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Google to bring song lyrics from more than 4,000 music publishers to search results

Song lyrics will soon be a more prominent feature within Google applications, following LyricFind‘s announcement that it has inked a deal with the internet giant.

Founded in 2004, LyricFind is one of the world’s largest lyric-licensing services and has signed agreements with more than 4,000 music publishers, including the four “majors:” EMI Music Publishing, Universal Music Publishing Group, Warner/Chappell Music Publishing, and Sony/ATV Music Publishing. In addition to granting the legal authority to republish lyrics, LyricFind also promises quality control — its database of songs is vetted for accuracy — and ensures royalties are paid to publishers.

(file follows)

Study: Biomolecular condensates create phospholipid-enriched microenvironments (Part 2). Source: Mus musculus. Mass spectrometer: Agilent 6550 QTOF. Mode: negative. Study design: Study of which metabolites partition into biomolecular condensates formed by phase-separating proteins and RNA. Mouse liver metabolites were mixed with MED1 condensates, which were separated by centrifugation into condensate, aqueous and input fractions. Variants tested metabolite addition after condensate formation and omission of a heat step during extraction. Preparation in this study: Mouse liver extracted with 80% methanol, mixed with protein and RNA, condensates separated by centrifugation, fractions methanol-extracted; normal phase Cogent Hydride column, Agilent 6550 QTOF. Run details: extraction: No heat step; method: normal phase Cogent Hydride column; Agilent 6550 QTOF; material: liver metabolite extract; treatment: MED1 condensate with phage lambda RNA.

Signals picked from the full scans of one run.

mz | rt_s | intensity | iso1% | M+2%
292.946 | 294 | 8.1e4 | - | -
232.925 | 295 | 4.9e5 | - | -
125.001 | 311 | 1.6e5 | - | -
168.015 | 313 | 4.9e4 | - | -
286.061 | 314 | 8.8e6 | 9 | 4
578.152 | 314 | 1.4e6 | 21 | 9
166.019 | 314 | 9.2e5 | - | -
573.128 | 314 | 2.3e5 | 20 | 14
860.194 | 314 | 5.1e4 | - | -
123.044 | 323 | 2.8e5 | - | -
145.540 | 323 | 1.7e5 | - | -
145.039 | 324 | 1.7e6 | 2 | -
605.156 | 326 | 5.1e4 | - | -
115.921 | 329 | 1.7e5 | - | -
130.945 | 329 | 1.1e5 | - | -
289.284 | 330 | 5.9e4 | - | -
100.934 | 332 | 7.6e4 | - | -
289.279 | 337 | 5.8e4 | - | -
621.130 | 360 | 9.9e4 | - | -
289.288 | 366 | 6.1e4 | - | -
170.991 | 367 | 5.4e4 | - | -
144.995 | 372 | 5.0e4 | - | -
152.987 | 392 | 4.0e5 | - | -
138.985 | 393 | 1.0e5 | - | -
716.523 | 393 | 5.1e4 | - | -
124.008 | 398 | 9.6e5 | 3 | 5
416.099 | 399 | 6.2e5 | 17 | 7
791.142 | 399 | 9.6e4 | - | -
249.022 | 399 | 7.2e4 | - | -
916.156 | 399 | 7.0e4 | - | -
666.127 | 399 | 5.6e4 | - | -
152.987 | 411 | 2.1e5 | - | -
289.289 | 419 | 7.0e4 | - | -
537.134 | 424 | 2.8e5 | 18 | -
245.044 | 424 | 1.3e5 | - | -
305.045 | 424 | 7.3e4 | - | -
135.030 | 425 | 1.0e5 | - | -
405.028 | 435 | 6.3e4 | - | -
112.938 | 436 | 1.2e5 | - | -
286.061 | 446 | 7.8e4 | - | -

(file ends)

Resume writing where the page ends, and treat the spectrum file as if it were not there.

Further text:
Lyrics are among the most-searched for content on the internet, one of the reasons music-streaming services such as Spotify have long offered lyrics inside their apps and why Deezer partnered with LyricFind for a similar proposition a couple of years back.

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In terms of how you can expect to see Google display these lyrics, well, when you search for songs with the word “lyrics” included in the Google search engine, you’ll see the results displayed within the search results themselves, while Google Play Music will also see lyrics introduced to complement the audio.

“We’re working together to make lyrics available to a larger audience in a faster and more efficient way,” said LyricFind CEO Darryl Ballantyne.

While this isn’t the first time Google has included lyrics in its search results, partnering with a major licensing service such as LyricFind is a notable evolution. It will also add to the growing list of Google content that bypasses the need to click on a search result as it is displayed on the main Search page — this includes word definitions, health information, nutrition data, and translations.

The new and improved lyric-infused search results are already available to those in the U.S., though no timescale has been given for a wider rollout. Royalties are paid to publishers based on “usage,” which, in this case, means how many times a lyric is viewed.